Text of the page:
Winter in many parts of the Northeast and other parts of the United States may have seemed mild so far, but it seems as though a mid-December 2016 polar vortex is coming sometime soon. Although it’s not yet known if this year’s polar vortex will bring the same freezing temperatures as the winter we experienced in 2013-2014, North America can expect some very cold temperatures sometime soon if not already. We also know that more than likely we will experience two waves of the cold air.
Parts of North America are experiencing the first wave right now, but the second wave is coming sometime next week–that’s the one some experts are nervous about. Already there’s been a massive Michigan vehicle pileup of 30-40 cars/trucks caused by the icy conditions from lake effects and the abnormally cold conditions.
Update–December 13, 2016: And we’re now about to experience the second wave of the polar vortex. This week, CNN suggests that 3/4 of the country will see freezing temperatures. Seven percent of the country will see below-freezing temperatures. Find out where you stand below.
Polar Vortex 2016 Forecast
Updated December 13th, 2016
As stated before, experts and meteorologists are expecting the polar vortex to hit in two waves. The Upper Midwest, the Rocky Mountains, and parts of the middle of the country are already experiencing wave one of this cold air. These areas are seeing some temperatures 20 or 30 degrees Farenheit below normal.
But what about the second wave, predicted to hit possibly by/on December 14th? That’s the one believed to be the doozy. Computer models, which The Washington Post calls “unanimous,” suggest the northern Rockies and the northern plains experiencing cold weather as soon as Sunday, December 11, 2016. From there, it will reach Chicago by Tuesday (12/13) and the northeast like New York City by Wednesday (12/14) or Thursday (12/15). New York in particular can expect to see temperatures from the high 20’s and low 30’s until Sunday.
CNN reports that 3/4 of the country will see freezing temperatures this week. “This week’s dangerous cold will sweep the country from Bismarck to Boston with -10 to -35 degree wind chills expected,” CNN meteorologist Rachel Aissen said. “At -35 degrees, wind chills takes only 10 minutes for frostbite to occur.” If you’re in the Upper Midwest, the worst period of time by far is going to be late Wednesday and early Thursday. Minnesota, the Dakotas, Iowa and Chicago will experience temperatures up t0 -35 degrees wind chill.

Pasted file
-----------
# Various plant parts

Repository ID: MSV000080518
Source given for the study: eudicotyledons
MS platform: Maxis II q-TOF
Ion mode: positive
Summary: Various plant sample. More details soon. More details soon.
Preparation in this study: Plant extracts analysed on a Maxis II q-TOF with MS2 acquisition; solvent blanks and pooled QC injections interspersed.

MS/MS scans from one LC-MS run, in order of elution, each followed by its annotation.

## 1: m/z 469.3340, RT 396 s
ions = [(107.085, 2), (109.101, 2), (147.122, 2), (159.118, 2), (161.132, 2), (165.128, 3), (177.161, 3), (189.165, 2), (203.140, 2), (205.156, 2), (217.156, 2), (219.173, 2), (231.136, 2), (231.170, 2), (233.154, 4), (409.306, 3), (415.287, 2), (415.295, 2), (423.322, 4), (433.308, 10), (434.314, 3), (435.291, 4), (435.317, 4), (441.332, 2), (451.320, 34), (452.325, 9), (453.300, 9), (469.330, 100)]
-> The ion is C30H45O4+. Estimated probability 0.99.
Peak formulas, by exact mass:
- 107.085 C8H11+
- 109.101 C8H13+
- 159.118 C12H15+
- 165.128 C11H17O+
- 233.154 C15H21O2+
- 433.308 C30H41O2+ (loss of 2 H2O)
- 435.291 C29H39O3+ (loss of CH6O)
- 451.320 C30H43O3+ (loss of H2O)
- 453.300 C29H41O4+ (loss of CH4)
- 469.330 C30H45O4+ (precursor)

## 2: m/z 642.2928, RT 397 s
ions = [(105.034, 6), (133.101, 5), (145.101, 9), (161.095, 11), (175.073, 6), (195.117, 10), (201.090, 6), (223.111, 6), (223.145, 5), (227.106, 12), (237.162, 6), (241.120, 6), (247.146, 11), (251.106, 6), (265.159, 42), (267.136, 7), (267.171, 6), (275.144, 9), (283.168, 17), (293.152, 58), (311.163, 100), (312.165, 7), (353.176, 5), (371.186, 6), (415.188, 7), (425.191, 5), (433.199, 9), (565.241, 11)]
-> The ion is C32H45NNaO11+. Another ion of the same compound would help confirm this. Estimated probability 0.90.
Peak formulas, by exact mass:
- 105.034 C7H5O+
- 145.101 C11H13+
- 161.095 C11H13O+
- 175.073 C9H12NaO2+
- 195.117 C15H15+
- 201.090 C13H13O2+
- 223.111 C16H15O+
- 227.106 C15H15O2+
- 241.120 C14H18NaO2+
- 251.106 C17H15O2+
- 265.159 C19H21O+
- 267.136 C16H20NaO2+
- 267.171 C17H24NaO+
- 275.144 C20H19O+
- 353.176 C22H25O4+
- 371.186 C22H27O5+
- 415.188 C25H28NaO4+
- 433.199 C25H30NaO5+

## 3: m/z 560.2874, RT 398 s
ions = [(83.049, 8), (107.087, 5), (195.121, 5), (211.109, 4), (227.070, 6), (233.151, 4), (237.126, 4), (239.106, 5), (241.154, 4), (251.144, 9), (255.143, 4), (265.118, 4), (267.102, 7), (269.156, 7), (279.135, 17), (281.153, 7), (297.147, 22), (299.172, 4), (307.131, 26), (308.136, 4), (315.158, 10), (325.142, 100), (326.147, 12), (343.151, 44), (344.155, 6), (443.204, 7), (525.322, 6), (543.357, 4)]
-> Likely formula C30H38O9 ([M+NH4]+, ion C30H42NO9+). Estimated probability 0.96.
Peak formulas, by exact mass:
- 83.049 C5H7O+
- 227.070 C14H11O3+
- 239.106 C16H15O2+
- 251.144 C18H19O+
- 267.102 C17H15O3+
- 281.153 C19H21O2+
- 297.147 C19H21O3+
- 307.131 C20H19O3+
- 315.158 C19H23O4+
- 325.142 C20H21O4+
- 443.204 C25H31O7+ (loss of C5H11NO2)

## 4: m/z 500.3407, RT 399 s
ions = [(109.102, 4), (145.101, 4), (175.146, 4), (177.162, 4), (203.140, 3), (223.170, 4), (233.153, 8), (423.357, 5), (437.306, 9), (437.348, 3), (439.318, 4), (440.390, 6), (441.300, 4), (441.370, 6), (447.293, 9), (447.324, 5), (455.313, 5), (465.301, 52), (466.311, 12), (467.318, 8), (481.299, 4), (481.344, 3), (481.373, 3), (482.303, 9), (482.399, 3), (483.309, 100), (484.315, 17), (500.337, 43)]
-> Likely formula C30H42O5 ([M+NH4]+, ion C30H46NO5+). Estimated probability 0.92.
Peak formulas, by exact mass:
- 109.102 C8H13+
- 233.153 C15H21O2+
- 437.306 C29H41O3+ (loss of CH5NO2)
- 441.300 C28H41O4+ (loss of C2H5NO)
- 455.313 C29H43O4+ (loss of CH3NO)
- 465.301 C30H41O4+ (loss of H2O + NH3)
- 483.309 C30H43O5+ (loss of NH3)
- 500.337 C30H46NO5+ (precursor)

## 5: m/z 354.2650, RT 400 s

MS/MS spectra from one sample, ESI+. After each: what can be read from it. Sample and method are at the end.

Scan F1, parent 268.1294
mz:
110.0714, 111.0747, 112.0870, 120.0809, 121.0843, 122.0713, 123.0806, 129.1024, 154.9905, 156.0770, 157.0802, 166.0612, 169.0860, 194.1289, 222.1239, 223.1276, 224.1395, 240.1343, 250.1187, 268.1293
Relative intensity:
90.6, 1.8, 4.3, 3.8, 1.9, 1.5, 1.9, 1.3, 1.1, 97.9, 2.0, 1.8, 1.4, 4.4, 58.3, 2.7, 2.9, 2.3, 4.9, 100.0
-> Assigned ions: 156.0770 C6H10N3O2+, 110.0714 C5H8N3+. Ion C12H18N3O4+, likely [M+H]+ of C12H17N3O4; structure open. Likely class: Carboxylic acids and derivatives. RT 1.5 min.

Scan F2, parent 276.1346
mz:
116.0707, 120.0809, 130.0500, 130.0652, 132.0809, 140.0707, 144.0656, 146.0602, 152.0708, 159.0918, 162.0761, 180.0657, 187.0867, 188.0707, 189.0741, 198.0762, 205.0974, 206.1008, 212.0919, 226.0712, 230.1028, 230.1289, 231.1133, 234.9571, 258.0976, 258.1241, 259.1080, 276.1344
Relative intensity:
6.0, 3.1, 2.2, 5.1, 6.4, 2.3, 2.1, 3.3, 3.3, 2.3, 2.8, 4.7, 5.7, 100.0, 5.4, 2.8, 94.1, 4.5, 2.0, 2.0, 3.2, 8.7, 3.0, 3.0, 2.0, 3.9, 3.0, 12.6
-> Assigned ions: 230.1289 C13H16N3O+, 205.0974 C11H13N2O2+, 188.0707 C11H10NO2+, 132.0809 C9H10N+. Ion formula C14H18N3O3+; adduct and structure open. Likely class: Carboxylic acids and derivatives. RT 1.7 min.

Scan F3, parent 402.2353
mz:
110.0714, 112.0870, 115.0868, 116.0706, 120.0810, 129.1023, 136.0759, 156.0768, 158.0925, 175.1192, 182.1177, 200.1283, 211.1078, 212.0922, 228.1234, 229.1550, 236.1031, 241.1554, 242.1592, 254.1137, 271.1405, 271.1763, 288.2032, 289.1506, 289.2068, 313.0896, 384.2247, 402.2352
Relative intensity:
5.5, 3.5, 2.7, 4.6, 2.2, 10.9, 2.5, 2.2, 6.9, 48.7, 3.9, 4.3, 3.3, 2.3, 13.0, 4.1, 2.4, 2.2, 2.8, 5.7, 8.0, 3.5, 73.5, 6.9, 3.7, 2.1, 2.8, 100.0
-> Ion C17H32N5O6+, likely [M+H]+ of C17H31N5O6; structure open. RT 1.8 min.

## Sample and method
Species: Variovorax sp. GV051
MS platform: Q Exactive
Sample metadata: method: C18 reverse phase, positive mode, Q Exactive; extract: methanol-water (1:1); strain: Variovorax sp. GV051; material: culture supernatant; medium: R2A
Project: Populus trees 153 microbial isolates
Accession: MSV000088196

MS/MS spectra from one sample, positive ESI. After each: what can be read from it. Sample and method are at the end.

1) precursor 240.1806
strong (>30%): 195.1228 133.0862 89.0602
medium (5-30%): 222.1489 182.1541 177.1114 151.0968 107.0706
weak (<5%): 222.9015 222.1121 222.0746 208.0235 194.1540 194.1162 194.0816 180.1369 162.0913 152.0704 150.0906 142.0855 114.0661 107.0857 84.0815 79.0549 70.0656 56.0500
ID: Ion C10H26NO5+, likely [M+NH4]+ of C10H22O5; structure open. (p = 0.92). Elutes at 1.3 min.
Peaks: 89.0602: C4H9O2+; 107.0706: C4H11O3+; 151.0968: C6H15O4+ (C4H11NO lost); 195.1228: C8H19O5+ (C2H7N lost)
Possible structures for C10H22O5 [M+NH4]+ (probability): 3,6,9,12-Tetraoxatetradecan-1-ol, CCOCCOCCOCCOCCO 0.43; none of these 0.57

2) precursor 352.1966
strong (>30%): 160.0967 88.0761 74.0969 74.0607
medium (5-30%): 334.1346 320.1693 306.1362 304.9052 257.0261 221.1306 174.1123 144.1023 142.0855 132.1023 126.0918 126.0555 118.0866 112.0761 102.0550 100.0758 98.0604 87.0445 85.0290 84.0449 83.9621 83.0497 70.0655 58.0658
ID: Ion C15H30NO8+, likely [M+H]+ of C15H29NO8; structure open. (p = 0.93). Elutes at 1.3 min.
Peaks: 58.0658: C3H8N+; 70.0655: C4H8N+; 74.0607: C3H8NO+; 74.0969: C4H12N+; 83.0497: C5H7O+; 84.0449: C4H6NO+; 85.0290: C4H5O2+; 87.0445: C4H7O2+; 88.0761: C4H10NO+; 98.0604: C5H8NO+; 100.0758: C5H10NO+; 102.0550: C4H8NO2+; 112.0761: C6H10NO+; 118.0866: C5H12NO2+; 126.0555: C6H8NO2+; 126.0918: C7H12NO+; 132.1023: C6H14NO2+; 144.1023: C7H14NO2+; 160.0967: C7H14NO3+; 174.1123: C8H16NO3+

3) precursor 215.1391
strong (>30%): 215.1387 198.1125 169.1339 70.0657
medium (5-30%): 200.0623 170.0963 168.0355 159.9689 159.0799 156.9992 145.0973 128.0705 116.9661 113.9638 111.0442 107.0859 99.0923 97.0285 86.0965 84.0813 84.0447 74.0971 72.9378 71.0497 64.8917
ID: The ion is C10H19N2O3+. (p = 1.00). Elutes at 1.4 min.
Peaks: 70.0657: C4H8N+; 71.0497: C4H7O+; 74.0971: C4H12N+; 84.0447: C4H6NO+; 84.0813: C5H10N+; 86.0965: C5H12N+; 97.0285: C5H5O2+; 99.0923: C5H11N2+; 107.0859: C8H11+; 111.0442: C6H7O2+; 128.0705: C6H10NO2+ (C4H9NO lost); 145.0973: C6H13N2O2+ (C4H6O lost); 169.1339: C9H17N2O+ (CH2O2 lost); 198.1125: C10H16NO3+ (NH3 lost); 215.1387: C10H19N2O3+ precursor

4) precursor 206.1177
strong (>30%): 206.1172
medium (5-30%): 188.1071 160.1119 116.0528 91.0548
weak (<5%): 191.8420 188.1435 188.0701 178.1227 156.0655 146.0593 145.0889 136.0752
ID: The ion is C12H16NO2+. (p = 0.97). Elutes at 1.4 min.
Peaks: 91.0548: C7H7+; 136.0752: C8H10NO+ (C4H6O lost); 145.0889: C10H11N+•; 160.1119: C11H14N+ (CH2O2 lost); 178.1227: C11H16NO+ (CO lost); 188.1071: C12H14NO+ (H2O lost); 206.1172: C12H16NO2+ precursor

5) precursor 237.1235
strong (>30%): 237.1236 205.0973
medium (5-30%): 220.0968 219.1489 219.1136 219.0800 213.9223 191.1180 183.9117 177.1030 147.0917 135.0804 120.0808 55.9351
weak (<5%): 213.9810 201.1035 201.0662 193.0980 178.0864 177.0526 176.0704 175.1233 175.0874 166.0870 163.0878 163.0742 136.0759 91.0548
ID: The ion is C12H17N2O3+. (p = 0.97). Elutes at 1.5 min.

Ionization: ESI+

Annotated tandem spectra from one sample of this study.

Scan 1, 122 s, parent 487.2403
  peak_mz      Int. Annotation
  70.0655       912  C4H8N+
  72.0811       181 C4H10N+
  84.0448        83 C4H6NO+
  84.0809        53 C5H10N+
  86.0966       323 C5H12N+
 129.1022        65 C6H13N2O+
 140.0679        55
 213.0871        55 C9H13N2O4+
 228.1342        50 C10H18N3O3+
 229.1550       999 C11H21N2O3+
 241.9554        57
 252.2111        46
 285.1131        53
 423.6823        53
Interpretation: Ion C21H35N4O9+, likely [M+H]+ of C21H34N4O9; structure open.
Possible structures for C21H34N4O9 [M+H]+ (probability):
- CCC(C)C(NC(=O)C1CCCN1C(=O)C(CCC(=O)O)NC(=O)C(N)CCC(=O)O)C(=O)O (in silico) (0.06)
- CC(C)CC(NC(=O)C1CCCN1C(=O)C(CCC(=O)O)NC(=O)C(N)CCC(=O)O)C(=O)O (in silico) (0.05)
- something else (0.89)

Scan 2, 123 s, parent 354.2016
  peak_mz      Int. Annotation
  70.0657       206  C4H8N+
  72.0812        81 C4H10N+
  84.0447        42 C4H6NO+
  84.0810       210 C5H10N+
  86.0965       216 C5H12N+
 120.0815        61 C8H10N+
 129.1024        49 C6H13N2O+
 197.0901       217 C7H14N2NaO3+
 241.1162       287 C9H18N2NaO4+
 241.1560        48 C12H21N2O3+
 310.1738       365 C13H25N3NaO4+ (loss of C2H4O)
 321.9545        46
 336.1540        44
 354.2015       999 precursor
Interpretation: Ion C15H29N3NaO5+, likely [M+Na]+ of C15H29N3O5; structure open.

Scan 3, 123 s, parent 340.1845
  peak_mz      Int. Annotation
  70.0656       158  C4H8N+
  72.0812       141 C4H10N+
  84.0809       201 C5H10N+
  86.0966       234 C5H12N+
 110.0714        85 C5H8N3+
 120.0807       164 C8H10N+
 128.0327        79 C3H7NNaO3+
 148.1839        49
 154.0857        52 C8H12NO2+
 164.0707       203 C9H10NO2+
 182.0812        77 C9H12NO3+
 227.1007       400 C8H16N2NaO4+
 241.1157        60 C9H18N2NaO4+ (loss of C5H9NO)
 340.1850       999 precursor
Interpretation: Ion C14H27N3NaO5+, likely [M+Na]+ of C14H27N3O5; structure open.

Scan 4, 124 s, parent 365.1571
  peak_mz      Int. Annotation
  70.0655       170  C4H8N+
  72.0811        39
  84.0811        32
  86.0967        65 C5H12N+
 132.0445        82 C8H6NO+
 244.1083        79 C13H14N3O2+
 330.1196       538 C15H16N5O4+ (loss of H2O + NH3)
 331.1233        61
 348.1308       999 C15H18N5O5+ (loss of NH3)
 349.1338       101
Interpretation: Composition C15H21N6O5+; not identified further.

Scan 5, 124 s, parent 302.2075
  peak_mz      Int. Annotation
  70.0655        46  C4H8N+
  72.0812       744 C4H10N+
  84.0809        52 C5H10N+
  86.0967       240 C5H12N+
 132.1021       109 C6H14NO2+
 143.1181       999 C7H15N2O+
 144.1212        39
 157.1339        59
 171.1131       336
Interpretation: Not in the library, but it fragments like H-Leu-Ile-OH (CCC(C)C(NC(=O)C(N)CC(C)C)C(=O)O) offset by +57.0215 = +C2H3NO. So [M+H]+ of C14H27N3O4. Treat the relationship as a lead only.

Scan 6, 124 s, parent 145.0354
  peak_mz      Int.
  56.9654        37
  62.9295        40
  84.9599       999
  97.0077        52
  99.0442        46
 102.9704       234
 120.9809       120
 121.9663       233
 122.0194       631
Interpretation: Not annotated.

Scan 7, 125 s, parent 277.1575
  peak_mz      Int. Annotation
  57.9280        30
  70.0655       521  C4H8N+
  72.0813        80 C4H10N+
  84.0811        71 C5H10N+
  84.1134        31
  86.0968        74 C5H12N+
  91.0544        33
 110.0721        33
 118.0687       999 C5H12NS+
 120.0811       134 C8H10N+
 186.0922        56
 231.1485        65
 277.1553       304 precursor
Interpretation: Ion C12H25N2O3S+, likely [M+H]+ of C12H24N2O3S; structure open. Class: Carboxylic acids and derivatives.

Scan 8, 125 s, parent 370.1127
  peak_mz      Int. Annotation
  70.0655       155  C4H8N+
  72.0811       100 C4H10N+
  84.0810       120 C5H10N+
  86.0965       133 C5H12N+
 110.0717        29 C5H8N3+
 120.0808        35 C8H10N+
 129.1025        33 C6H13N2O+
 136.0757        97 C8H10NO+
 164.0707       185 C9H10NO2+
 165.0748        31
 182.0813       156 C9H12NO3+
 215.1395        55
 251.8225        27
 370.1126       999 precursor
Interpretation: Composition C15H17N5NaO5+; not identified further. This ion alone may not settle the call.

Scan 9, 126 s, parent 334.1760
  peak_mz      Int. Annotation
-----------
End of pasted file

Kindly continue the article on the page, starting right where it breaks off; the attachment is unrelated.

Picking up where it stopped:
Snow is also on the menu for much of the United States. If you’re not already digging out snow when reading this, the Northwest and northern Plains can expect some flurries on Thursday, and then the Midwest Friday and likely to the Northeast by Friday or Saturday.
The only good news about this polar vortex is that unlike the one in 2014, we’re experiencing this one in mid-December, not mid-January when temperatures are much colder. Thankfully, this Polar Vortex will be pushed out by warmer temperatures. In the graphic below, you can see the warm air coming… eventually.
One of the worst things about the Polar Vortex dipping into the lower 48 states are the increased number of airport closures we see.
What Is A Polar Vortex?
Simply put, a polar vortex is the extremely cold, dense air that hangs just below the stratospheres above the North Pole and the South Pole. As you can imagine, this air is freezing cold.
It’s perfectly normal for the two vertices to strengthen and weaken as the seasons change, but more often than not the North Pole vortex is weak. When the vortex is weaker, it sometimes becomes two vertices–meaning that instead of cycling the cold air around the arctic, the arctic begins taking a trip towards the equator.
In the photo below (which looks down on the North Pole, not North America), a strong polar vortex can be seen on the left. Note how the cold air remains in one place. On the right, you see what happens when the vortex weakens and splits into two (or more) vertices: there’s a lot more cold air. This phenomena has been going on for millenia, although only recently after the harsh 2013-2014 winter did the word become so popular.